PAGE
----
Till Class 10, Arif Reyaz from North Kashmir’s Bandipora district had no clue about just how prestigious an Indian Institute of Technology was. The son of a government school teacher learnt about it when representatives of a Srinagar-based coaching institute visited his school in the remote Gurez area, approximately 130 kilometres from Srinagar. 

“I was really impressed and wanted to study for the JEE entrance alongside class 11 and 12. But there was no coaching facility available in Bandipora. I ultimately came to Srinagar and got enrolled at Rise where I studied for two years,” Reyaz, who nows plans to pursue aerospace engineering in IIT-Kharagpur, told ScoopWhoop.

Reyaz, Aqib Amin, Malik Aneeb and Kaleem Khan were part of a batch of 60 students selected from eight districts of the Kashmir valley for coaching. While the four of them made it to IITs, almost 35 students of the institute are among the top ranked for various courses at the central government-funded National Institute of Technology (NIT) in Srinagar.

And thanks to them, Rise Institute of Scientific Education (Rise – a coaching centre started in Kashmir by a group of IIT alumni to groom students for the entrance exams –  has reason to celebrate. 

b’The four students who cracked IIT entrance this year. (From L to R) Arif Reyaz, Aqib Amin, Malik Aneeb and Kaleem Khan | Source: Rise Institute of Scientific Education’

The institute’s founder is Mubeen Masudi, a 26-year-old IIT-Bombay alumnus, who moved to Srinagar after quitting his job with a corporate in 2012 because he didn’t think it was “making any impact”.

Mubeen’s family hails from Srinagar but he had never lived in the state because his father always worked outside the state. 

“His transferable job meant that I got a chance to have diverse schooling and at the same time experience different standards of education in various schools I attended across India,” Masudi said.

However, his visits to his home state made him aware of the the poor condition of the education sector there.


“Not many know about IITs in Kashmir. There’s almost no exposure and lack of self confidence among students,” Mubeen said.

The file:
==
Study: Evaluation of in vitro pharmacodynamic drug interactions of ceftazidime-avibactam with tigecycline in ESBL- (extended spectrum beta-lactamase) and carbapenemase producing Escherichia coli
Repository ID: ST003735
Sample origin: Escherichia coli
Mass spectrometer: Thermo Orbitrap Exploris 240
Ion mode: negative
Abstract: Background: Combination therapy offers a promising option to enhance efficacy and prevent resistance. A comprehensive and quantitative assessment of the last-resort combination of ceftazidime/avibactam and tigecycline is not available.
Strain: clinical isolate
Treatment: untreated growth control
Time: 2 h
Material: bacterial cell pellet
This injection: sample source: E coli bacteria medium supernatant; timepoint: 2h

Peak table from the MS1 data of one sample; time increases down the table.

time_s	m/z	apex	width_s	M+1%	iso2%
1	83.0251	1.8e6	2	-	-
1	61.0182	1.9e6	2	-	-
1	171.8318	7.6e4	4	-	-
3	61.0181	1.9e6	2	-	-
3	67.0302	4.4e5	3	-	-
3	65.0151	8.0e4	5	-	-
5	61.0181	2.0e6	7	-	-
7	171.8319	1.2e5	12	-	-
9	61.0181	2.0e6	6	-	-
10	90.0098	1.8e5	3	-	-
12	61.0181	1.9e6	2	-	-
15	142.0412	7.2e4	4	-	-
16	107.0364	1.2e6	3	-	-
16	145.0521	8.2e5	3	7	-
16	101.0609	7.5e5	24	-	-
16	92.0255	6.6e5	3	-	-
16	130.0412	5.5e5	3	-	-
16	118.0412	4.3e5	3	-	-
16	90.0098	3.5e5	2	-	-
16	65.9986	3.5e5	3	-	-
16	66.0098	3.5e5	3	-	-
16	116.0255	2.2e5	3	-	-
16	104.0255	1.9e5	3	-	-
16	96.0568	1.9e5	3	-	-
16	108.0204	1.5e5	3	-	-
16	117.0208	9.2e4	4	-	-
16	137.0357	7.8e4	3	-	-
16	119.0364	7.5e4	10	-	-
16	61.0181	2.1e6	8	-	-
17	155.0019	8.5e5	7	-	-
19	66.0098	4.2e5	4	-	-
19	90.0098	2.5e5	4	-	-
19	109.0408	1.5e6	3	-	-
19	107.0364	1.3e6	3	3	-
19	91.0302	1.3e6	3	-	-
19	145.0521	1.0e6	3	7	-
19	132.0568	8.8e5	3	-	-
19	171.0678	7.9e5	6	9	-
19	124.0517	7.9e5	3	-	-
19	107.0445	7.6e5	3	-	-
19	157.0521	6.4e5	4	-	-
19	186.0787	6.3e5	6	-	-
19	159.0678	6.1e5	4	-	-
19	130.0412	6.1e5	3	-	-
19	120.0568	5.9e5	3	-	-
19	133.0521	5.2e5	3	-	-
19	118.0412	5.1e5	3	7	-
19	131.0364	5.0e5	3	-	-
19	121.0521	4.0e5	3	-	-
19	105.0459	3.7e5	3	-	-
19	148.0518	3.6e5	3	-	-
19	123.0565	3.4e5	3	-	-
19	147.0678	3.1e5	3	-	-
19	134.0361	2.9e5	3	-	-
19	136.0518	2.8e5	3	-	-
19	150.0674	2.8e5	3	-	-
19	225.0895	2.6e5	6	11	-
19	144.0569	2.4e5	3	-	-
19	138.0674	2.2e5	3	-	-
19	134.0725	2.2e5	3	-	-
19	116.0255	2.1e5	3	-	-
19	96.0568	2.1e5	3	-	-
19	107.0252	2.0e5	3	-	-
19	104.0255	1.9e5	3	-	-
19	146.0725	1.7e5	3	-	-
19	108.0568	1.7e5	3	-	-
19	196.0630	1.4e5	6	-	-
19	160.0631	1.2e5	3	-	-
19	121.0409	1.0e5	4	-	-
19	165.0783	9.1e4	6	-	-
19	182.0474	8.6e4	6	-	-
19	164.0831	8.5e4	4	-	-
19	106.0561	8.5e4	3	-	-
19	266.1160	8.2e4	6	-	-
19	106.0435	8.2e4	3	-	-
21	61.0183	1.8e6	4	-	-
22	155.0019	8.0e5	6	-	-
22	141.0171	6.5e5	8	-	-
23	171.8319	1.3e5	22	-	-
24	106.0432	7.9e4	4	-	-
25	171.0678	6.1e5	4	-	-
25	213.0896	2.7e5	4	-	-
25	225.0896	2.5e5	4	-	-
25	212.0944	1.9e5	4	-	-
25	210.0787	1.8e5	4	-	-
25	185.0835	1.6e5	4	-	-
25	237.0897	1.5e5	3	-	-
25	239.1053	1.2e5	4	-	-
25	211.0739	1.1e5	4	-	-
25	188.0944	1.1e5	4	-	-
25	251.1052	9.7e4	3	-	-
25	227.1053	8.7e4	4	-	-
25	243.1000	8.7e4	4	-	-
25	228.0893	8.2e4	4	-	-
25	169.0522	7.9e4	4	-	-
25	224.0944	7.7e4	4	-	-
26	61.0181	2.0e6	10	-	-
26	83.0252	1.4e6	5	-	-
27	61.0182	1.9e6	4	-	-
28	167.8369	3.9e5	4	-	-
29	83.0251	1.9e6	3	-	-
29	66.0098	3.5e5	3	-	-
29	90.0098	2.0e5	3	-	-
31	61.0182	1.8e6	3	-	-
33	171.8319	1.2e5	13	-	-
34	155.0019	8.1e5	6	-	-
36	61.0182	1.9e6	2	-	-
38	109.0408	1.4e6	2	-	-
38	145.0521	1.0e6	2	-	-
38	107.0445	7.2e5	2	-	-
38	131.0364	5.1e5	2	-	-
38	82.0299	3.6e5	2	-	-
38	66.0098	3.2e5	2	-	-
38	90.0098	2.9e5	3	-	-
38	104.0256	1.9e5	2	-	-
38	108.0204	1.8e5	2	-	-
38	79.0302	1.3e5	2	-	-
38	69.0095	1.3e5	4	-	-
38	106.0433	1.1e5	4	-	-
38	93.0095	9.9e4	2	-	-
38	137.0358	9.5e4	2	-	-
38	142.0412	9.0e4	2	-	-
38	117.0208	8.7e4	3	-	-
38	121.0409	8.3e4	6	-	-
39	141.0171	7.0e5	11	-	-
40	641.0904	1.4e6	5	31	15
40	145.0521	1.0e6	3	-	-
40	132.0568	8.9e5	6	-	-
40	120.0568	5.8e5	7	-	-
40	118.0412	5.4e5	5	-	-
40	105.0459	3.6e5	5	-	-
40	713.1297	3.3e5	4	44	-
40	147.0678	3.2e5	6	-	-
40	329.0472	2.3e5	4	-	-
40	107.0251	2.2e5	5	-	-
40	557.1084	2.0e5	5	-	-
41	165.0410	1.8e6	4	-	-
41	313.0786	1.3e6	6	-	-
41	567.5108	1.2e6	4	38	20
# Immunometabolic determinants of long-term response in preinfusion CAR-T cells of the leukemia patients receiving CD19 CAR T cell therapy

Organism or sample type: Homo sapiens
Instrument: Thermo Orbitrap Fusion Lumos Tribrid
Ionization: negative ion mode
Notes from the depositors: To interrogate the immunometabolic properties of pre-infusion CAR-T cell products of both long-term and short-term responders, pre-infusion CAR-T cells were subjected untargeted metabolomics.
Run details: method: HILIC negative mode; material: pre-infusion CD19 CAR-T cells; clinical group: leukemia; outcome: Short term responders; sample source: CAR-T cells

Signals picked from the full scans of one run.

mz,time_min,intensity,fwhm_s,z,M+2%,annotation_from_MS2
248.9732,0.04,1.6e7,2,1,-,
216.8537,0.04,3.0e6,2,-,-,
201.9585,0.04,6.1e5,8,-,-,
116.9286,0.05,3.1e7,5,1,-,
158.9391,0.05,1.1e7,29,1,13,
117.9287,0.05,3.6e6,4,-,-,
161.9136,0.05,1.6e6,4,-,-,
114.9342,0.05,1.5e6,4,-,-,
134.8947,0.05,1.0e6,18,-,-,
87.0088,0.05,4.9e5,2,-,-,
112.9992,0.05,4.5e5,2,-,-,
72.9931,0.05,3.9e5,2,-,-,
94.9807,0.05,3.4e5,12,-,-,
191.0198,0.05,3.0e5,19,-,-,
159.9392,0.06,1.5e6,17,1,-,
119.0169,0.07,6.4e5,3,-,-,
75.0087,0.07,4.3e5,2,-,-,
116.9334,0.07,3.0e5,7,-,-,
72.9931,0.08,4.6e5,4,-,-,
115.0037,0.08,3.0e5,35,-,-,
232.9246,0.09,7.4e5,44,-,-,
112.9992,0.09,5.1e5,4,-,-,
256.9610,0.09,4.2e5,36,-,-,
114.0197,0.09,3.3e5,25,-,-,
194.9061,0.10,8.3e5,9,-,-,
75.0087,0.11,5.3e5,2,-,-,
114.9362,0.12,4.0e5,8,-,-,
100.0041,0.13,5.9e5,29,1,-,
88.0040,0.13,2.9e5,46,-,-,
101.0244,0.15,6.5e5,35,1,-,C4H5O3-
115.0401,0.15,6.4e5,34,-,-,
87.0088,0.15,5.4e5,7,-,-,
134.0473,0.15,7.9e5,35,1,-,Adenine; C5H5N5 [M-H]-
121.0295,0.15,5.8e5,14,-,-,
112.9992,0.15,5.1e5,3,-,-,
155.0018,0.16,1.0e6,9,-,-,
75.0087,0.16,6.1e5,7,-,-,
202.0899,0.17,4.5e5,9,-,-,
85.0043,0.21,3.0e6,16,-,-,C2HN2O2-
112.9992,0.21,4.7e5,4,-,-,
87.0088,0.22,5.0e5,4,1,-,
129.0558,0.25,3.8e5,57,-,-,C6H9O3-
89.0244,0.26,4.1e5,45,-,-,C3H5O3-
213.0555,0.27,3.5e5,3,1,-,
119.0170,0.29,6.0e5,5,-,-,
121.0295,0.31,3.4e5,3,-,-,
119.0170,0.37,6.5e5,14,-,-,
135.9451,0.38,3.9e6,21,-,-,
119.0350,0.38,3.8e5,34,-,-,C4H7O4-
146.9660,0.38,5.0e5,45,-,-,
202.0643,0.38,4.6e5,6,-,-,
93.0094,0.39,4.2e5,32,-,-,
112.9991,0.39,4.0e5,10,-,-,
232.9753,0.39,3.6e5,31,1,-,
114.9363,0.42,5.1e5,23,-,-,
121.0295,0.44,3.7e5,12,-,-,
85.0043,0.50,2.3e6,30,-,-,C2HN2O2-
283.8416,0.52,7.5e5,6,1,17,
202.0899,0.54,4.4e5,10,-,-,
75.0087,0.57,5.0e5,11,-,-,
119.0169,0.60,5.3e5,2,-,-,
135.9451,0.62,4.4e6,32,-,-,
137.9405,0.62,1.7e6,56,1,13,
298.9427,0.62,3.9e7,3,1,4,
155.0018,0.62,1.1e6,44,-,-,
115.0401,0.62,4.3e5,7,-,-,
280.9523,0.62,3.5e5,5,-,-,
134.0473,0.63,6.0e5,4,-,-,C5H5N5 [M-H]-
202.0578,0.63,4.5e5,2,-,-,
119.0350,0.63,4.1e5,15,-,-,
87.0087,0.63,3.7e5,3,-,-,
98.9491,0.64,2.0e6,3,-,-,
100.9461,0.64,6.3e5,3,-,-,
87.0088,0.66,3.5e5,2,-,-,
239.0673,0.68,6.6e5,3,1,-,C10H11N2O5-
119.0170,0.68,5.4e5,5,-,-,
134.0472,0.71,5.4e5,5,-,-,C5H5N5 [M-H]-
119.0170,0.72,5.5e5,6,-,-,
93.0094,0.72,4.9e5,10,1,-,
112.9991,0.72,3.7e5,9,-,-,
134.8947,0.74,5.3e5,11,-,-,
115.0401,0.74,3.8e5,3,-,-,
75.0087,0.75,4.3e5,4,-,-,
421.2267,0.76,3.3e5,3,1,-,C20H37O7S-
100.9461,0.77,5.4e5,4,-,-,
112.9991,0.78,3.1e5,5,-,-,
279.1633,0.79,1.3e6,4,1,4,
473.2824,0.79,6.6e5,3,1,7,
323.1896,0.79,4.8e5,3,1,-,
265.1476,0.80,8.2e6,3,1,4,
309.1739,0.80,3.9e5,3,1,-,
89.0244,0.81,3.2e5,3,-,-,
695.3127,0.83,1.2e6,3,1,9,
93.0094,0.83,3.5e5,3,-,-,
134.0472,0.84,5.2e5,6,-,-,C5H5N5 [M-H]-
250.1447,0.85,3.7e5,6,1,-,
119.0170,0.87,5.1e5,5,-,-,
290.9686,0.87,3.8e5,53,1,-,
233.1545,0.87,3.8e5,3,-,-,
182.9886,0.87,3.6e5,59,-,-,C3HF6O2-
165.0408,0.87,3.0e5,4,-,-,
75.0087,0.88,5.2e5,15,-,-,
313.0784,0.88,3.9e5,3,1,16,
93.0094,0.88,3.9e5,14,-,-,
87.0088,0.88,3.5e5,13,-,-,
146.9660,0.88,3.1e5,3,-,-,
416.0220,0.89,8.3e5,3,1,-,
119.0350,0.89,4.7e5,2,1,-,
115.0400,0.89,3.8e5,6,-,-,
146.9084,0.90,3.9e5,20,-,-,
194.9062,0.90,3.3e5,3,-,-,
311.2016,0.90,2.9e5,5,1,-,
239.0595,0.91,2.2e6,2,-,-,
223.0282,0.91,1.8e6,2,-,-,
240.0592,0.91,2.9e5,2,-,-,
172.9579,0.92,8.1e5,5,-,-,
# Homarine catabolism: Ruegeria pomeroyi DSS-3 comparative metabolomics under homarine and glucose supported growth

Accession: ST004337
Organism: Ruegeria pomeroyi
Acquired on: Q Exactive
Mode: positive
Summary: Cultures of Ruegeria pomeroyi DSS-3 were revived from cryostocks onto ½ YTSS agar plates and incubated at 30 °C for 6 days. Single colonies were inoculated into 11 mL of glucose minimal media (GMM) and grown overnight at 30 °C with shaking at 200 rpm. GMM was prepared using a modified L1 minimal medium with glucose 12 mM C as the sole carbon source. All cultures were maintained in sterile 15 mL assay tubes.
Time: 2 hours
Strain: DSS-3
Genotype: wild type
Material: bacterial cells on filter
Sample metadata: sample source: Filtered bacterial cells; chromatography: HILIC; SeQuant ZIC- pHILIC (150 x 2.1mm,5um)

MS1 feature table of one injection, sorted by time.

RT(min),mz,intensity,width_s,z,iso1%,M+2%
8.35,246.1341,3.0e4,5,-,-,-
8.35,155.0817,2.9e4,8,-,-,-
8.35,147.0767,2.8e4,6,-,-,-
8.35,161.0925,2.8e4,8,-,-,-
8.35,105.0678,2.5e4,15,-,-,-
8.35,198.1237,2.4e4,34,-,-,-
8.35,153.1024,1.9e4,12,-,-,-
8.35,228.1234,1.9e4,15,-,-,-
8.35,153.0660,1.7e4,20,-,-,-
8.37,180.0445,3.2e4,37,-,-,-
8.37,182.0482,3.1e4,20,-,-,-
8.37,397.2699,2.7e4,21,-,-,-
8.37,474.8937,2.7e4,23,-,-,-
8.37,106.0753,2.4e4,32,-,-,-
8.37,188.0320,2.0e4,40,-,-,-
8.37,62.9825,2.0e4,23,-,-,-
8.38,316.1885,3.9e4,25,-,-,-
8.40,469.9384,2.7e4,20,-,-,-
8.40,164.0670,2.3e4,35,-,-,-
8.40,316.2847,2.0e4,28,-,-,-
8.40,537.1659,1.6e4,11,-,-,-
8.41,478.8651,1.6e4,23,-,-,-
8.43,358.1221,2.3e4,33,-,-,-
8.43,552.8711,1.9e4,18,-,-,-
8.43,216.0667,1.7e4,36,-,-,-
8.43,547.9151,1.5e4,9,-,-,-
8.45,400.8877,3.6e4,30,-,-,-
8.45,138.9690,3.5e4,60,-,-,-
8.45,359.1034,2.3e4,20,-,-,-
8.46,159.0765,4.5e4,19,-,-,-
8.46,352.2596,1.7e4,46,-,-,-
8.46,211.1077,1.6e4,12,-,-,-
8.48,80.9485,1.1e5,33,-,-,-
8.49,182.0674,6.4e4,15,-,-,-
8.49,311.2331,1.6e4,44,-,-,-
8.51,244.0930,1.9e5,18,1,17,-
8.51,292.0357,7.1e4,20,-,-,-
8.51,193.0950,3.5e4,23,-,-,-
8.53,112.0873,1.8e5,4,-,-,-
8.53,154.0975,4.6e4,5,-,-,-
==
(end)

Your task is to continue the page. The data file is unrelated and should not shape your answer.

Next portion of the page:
He reached out his network of fellow IITians once he decided to start the institute and was joined by two IIT-Kharagpur graduates – Imbesat Ahmad and Salman Shahid.

“The scenario of education is worse in Kashmir than Bihar. It’s beyond pathetic,” Ahmad, who hails from Bihar, said.

“The existing model of education lays thrust on memorising and cramming, there’s no concept of problem-solving thinking in classrooms,” he said. 

To pick students to groom, the institute held a competitive exam called the RISE Talent Search Examination, in which nearly 15,000 students from the state wrote. Around 60 students were selected and the coaching classes began in a rented building in Srinagar’s Tulsi Bagh area. 

b’Students taking part in Rise Talent Search Examination | Source: Rise Institute of Scientific Education ‘

Taking a cue from the famous ‘Super 30’ program started by Anand Kumar in Bihar, in which 30 students from economically backward sections of society are trained for various competitive examinations, Rise also provided free coaching to nearly 40 per cent of its students from less privileged backgrounds.

But even for other students, Rise charges around Rs 1300-1500 per month for coaching. In a coaching hub like Kota, a student could have to cough up anywhere up to Rs 2 lakh per year, and that’s excluding living costs. 

“We are not eyeing profits, but sustainability. The idea is to create a student base who are able to pay the required fees and then utilise the same surplus in financing the coaching of those who can’t afford to pay,” Masudi said. 

Kaleem Khan, a resident of Srinagar who qualified for IIT, described the coaching at Rise as a “two-way process in which there’s no spoon-feeding.” 

b’Students working on their assignments on tablets during a class | Source:xc2xa0Rise Institute of Scientific Education’

“At Rise, teachers are available to us 24×7. If we are getting a high quality coaching in Kashmir then why should other engineering aspirants move out of the state,” Khan said.

After this year’s success, the institute plans to conduct its entrance exam in Kargil and Leh as well, and is expecting almost 25,000 students to write it. 

The team is also growing. It now has two more people on board – Saifi Karim from Delhi Technological University, and Neyaz Ahmad, an IIT-Delhi student who develops Android-based tech products for the institute.  

b’Rise founder Mubeen Masudi during a class at Rise institute Srinagar | Source: Rise Institute of Scientific Educationxc2xa0′

“The basic philosophy of Rise is to develop a technology-driven educational model which we can implement not only in Kashmir but other states as well,” co-founder Imbesat Ahmad said. 

Speaking about his job with a corporate after completing his degree from IIT-Kharagpur, Ahmad said “there was money, but no purpose in life.”

“Now, we have got one,” he said. 

Feature image source: Rise Institute of Scientific Education